Archive for May, 2013

Historic elections have just taken place in Pakistan and the question on most peoples minds is how this is likely to impact on the burning issues that Pakistan faces.

It was clear that in the last five years, the people had become fed up with crippling power shortages, a nosediving economy and internal terrorism. The new government comes in on a wave of euphoria and hope but it has got its work cut out.

What we know is that the incoming prime minister has been prime minister twice before so in theory has the experience and know how. He’s also a billionaire industrialist and so likely to drive and lend support to policies that will revive the economy and Pakistan’s exports. Ultimately this can only happen hand in hand with increasing power generation.

Whilst the big focus will be on the traditional exports that have a proven track record – such as textiles and rice, it remains to be seen whether or not the potential of tourism will be realised. Probably not.

For that to happen, the security and safety issues have not only to be tackled but resolved in some way. The perception of safety and security for foreign and to a lesser extent domestic visitors needs to change only by 10% for it to have a knock on effect on increasing visitors to Pakistan income derived from tourism related activity.

In this regard, the new government is a centre right leaning one and has openly stated that they are prepared to talk and negotiate peace with the Taliban. However, in the past, they have been accused of being too soft and even providing safe havens to known members of outlawed groups in exchange for support and votes. So again, it remains to be seen whether or not they can lead some serious negotiations without caving into unacceptable demands. Time is also not on their side they will  have to act fast due to the withdrawal of US and UK troops from Afghanistan in 2014.

What is also different this time is that there was a 60% turnout in the elections. The people want democracy and they will vote out those who do not serve them well. The incumbents got such a thrashing that the incoming government can’t afford to get things wrong or they will face the same fate.

Another difference this time was the emergence of the PTI party, lead by ex-cricketer Imran Khan. From having just one seat in the last elections they contested to now 30, they have proved that the two party era is over and there is a third alternative. Credited with energising the youth with their campaigning, PTI secured enough votes in the KP province to form a provincial government. All eyes will be on how PTI now run and manage KP as they have promised a model and progressive province. Many see KP as a poisoned chalice given the troubled borders with Afghanistan and the Tribal Agencies.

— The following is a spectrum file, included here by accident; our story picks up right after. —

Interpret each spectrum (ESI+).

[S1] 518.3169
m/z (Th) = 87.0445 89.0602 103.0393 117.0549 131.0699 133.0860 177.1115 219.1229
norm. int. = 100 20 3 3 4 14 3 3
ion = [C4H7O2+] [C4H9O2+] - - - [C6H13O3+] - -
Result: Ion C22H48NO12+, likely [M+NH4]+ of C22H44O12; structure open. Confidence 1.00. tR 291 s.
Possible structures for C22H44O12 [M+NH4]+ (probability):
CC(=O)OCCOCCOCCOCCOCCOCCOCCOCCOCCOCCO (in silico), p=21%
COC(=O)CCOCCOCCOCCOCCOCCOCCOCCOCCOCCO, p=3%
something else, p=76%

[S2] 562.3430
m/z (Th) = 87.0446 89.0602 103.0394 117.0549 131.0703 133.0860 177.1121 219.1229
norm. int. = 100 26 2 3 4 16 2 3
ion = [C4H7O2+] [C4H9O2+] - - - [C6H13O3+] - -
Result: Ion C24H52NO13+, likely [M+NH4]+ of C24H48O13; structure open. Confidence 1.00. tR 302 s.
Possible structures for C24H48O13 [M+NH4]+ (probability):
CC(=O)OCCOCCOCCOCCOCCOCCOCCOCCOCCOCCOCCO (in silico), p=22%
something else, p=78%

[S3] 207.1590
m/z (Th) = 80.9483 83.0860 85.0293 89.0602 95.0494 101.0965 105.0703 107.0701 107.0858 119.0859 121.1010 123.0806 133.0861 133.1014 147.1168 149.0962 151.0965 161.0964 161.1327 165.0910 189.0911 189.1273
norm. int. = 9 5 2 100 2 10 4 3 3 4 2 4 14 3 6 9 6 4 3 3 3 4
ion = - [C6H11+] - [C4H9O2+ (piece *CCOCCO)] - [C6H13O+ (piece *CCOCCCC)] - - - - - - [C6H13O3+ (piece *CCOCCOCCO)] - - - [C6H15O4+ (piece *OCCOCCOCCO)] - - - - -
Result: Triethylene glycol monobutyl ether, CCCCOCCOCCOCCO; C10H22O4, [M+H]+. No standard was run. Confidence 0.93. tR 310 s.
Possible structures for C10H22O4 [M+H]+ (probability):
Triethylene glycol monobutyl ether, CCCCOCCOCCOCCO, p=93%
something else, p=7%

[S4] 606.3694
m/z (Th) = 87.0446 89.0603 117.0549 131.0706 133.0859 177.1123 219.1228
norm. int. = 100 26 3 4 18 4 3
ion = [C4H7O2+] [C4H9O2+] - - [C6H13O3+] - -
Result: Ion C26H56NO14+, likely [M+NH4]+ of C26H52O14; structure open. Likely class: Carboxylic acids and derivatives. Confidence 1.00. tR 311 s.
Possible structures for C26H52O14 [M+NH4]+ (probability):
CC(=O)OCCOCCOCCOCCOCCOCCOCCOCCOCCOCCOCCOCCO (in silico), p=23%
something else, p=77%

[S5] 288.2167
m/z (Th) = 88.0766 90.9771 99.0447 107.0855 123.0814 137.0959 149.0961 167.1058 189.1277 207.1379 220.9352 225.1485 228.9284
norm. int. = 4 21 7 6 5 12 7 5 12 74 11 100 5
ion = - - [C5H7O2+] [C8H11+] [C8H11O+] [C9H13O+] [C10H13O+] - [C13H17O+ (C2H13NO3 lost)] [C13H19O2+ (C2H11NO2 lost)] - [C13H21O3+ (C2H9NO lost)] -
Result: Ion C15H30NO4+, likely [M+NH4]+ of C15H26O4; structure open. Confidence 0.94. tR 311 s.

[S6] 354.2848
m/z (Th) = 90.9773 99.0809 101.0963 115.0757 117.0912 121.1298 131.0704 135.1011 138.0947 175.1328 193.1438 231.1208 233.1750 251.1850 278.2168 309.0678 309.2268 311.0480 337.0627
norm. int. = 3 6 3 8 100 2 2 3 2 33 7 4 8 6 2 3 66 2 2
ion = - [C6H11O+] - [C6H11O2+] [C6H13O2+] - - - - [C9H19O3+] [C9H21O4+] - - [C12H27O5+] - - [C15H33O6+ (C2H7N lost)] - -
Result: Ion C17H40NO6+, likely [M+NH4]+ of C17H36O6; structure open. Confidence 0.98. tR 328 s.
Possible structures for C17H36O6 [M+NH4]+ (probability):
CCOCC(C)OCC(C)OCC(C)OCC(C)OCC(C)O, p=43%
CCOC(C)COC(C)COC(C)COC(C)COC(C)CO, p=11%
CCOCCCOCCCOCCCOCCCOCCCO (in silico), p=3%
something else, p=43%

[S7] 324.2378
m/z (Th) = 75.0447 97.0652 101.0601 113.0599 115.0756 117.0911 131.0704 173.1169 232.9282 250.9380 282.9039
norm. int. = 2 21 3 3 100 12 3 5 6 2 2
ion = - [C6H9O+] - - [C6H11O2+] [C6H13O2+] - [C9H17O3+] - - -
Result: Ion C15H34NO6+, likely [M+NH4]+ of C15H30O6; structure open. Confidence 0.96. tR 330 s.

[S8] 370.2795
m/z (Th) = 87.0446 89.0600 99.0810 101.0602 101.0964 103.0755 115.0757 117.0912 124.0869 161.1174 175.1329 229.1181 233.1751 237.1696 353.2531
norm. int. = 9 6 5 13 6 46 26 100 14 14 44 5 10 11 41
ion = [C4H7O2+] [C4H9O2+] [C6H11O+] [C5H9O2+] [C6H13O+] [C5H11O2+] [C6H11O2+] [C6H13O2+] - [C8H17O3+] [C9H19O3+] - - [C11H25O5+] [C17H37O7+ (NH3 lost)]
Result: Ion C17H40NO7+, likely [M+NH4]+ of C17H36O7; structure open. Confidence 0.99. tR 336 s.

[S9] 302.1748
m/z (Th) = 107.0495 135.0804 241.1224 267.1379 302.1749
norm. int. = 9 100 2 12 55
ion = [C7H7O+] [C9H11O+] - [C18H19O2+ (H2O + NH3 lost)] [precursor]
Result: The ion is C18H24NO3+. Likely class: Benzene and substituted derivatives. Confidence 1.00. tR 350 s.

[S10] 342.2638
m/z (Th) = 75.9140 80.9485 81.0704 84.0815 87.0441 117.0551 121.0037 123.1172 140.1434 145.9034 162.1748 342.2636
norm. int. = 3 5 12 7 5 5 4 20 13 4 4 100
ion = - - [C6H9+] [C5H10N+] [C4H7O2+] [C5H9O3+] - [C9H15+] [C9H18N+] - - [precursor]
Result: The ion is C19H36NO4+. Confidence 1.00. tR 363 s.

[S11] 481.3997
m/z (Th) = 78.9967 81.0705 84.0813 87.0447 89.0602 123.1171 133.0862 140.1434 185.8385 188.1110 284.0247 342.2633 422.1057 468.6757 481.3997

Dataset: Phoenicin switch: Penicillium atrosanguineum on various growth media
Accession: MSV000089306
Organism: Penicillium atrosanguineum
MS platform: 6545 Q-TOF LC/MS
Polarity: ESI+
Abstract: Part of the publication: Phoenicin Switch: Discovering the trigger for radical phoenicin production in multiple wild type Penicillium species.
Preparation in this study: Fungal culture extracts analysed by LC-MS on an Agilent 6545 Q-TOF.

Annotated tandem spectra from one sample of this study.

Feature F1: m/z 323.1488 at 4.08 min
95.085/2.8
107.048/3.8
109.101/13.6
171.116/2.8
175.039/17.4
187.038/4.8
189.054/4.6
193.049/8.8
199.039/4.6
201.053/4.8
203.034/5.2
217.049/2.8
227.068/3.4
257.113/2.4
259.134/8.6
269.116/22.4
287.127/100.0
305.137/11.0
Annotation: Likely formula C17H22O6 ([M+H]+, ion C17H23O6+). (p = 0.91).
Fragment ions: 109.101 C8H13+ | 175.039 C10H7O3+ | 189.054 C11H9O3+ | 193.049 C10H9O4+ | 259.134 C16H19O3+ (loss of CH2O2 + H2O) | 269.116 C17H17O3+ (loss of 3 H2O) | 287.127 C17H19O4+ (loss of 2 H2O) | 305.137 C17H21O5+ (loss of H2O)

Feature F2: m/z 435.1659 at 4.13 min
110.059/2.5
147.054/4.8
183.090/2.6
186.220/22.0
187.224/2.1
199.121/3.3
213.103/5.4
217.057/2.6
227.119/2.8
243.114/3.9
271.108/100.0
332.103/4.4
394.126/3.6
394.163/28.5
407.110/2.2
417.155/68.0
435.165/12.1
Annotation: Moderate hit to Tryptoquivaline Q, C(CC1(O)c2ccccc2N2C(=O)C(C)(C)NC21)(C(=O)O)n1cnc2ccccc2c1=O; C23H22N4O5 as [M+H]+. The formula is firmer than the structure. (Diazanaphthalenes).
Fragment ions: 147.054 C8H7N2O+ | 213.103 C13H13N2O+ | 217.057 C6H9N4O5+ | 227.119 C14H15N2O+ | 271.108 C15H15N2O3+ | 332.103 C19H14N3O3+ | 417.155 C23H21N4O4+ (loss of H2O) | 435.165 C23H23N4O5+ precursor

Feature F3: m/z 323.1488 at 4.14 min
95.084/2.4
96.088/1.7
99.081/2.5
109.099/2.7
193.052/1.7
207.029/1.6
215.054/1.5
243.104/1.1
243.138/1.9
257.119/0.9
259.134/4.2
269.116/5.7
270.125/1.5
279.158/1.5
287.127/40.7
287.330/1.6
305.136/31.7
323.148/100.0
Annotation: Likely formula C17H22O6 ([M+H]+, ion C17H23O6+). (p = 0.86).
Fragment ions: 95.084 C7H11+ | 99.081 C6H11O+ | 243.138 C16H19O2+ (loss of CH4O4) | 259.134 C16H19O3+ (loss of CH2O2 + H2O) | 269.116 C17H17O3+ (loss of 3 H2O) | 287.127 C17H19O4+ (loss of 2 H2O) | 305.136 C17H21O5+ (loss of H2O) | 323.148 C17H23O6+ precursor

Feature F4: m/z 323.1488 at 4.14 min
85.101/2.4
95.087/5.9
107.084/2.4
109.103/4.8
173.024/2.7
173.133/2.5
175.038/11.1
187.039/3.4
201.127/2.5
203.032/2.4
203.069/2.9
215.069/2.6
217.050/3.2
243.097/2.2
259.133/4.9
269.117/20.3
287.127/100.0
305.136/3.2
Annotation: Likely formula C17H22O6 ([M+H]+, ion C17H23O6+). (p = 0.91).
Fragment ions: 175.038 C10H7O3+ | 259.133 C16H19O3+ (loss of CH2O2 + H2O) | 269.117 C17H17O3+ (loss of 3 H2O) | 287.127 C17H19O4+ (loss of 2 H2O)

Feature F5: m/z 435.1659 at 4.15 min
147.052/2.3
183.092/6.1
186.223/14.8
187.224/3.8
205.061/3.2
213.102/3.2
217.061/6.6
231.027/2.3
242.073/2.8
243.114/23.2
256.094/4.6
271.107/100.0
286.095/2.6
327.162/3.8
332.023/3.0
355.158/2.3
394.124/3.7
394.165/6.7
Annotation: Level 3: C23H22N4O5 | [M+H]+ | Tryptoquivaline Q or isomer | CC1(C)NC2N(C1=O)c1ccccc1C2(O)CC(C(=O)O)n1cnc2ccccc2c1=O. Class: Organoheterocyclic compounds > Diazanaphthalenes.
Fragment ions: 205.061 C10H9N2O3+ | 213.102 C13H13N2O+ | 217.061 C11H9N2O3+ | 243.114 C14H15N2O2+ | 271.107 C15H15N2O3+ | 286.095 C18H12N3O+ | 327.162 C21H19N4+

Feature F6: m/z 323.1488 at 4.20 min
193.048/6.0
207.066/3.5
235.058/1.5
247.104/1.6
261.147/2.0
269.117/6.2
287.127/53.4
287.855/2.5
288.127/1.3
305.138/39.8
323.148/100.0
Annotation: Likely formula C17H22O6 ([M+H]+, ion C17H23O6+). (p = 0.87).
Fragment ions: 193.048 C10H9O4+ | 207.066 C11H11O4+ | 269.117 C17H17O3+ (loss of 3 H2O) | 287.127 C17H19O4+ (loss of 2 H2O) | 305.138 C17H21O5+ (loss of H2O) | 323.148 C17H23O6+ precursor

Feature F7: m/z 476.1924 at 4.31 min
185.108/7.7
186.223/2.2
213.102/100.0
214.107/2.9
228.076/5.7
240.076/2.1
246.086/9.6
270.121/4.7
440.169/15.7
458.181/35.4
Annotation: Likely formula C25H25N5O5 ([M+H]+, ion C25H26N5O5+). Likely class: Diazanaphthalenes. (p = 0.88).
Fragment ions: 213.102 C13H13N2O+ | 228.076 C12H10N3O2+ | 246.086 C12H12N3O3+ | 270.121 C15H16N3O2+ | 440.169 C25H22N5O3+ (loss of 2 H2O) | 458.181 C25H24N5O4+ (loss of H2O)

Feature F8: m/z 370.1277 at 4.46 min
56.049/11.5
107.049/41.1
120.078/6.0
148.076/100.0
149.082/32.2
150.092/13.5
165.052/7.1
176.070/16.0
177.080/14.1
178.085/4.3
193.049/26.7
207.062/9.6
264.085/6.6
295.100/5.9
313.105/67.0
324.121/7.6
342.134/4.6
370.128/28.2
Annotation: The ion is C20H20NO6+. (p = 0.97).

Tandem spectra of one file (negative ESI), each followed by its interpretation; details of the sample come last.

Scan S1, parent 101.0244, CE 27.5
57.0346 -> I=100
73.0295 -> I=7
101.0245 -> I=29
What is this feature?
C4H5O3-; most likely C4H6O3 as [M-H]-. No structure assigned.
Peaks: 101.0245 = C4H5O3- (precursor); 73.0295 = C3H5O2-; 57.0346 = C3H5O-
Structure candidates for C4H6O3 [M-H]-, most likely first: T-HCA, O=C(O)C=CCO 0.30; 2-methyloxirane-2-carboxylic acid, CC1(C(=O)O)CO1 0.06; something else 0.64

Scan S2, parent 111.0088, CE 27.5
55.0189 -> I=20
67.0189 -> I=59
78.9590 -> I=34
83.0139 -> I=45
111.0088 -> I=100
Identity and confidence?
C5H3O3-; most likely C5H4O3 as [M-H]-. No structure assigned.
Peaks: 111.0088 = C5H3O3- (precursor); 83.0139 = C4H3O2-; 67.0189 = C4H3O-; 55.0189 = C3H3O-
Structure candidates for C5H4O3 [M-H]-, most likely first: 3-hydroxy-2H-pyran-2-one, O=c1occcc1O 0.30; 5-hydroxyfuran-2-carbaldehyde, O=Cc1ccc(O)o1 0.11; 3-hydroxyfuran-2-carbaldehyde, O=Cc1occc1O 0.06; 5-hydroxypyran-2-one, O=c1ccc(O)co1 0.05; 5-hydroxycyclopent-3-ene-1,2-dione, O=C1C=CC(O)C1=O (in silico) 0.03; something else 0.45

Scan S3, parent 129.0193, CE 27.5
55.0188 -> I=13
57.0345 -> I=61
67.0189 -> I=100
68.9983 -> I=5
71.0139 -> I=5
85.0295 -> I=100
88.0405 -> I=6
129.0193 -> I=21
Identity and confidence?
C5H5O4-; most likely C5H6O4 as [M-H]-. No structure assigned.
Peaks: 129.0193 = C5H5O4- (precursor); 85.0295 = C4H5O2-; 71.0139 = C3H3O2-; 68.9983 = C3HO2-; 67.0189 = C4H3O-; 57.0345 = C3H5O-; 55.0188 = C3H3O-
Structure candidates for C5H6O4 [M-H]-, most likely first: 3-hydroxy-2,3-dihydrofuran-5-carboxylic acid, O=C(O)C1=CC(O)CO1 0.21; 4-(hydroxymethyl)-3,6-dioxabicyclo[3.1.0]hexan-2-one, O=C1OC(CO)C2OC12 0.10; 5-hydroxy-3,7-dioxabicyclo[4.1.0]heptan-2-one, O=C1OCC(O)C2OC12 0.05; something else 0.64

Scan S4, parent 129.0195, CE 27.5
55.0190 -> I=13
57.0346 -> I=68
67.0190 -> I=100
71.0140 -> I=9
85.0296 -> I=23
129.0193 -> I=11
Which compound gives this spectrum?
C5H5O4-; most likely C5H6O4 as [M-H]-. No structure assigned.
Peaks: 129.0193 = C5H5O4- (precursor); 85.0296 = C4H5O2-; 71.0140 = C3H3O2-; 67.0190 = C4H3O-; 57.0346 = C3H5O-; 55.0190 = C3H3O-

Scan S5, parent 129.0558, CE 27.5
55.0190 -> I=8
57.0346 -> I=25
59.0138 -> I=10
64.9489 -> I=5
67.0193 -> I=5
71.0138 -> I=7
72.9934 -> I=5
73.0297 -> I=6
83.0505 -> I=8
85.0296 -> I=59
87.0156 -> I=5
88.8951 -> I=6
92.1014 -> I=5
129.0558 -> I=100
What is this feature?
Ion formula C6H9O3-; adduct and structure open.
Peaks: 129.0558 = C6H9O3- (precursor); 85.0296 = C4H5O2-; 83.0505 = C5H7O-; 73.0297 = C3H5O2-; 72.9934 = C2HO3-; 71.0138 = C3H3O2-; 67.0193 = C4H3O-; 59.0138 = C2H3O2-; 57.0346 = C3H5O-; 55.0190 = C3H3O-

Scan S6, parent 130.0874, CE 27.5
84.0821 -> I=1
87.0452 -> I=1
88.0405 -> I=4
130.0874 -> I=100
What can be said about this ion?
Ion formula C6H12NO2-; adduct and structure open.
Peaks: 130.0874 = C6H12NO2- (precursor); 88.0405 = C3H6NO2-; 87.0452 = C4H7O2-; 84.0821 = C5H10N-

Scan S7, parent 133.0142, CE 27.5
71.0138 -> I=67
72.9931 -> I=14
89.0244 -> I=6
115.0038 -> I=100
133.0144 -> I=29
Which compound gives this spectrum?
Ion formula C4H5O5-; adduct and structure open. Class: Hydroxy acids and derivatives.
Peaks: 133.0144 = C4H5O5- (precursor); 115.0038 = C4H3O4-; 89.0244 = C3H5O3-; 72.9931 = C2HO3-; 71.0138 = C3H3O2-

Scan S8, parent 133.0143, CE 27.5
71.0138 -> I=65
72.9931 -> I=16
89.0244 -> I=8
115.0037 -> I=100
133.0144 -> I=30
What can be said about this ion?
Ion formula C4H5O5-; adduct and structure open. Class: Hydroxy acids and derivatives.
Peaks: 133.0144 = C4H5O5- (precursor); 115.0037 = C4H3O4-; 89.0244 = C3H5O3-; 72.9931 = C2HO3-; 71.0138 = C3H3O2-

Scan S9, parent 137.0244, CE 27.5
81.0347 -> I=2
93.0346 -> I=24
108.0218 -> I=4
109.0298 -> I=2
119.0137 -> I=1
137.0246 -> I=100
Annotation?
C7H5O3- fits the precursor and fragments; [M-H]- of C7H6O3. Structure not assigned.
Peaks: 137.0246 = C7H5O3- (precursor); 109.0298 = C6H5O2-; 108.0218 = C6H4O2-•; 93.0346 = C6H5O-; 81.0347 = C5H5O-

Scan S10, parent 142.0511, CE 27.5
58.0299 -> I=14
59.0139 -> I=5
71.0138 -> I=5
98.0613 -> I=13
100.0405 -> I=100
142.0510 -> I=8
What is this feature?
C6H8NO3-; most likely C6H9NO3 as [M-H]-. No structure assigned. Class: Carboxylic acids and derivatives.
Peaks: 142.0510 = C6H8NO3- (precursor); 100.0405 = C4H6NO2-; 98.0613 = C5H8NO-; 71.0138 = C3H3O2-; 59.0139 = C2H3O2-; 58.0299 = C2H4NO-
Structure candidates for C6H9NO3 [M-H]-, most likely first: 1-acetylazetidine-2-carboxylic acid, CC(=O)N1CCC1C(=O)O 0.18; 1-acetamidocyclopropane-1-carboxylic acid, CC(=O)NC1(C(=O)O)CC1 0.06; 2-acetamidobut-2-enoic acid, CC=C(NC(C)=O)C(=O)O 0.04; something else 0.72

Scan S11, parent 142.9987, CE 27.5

Either way, hope remains for a brighter future for Pakistan.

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Rama Lake, Gilgit Baltistan. Pakistan

Rama Lake, Gilgit Baltistan. Pakistan

IMG_9578Rama Valley:

Few places which I wish to visit again and again; Rama Valley in Astore District of Gilgit-Baltistan is one of those. At 3300 meters this valley is blessed with one of the most beautifully preserved, natural forest of Pine, Fir, Spruce and Birch. Freshwater mountain springs gushing through the vast lush green meadows, dazzling flower beds and immense birdlife makes this place a heaven. The perfume of wild flowers, a typical refreshing scent of pine forest, deep blue sky with soothing daylight and cool breeze made me to forget every little worry of this world and sing with the song of nature.

I can feel the whistles of wind passing through the deep shady forest. It’s not just beautiful rather a feeling for which I can use this word to start with.IMG_0107


During my brief stay at Rama Lake, I witnessed so much natural beauty that there is hardly any other place in Pakistan that matches the diversity of this place.

This is a place where you can enjoy your morning coffee with chirpy Yellow-Wagtails and enjoy the song of nature. Every bush unfolds its exuberant colours and every flower opens its petals, welcoming the eyes to see and nectar feeders to enjoy the sweet juices in the bright daylight.
The deep red, maroon, yellow and orange colours of the wild bushes and plants creating extreme contrast against snow peaked mountains and rich blue sky when combines with the musical sound of flowing water create a spell binding atmosphere.

Fainting sounds of cattle bells echoing with the melodious songs of shepherds transform the whole scene into a majestic plot of some love story.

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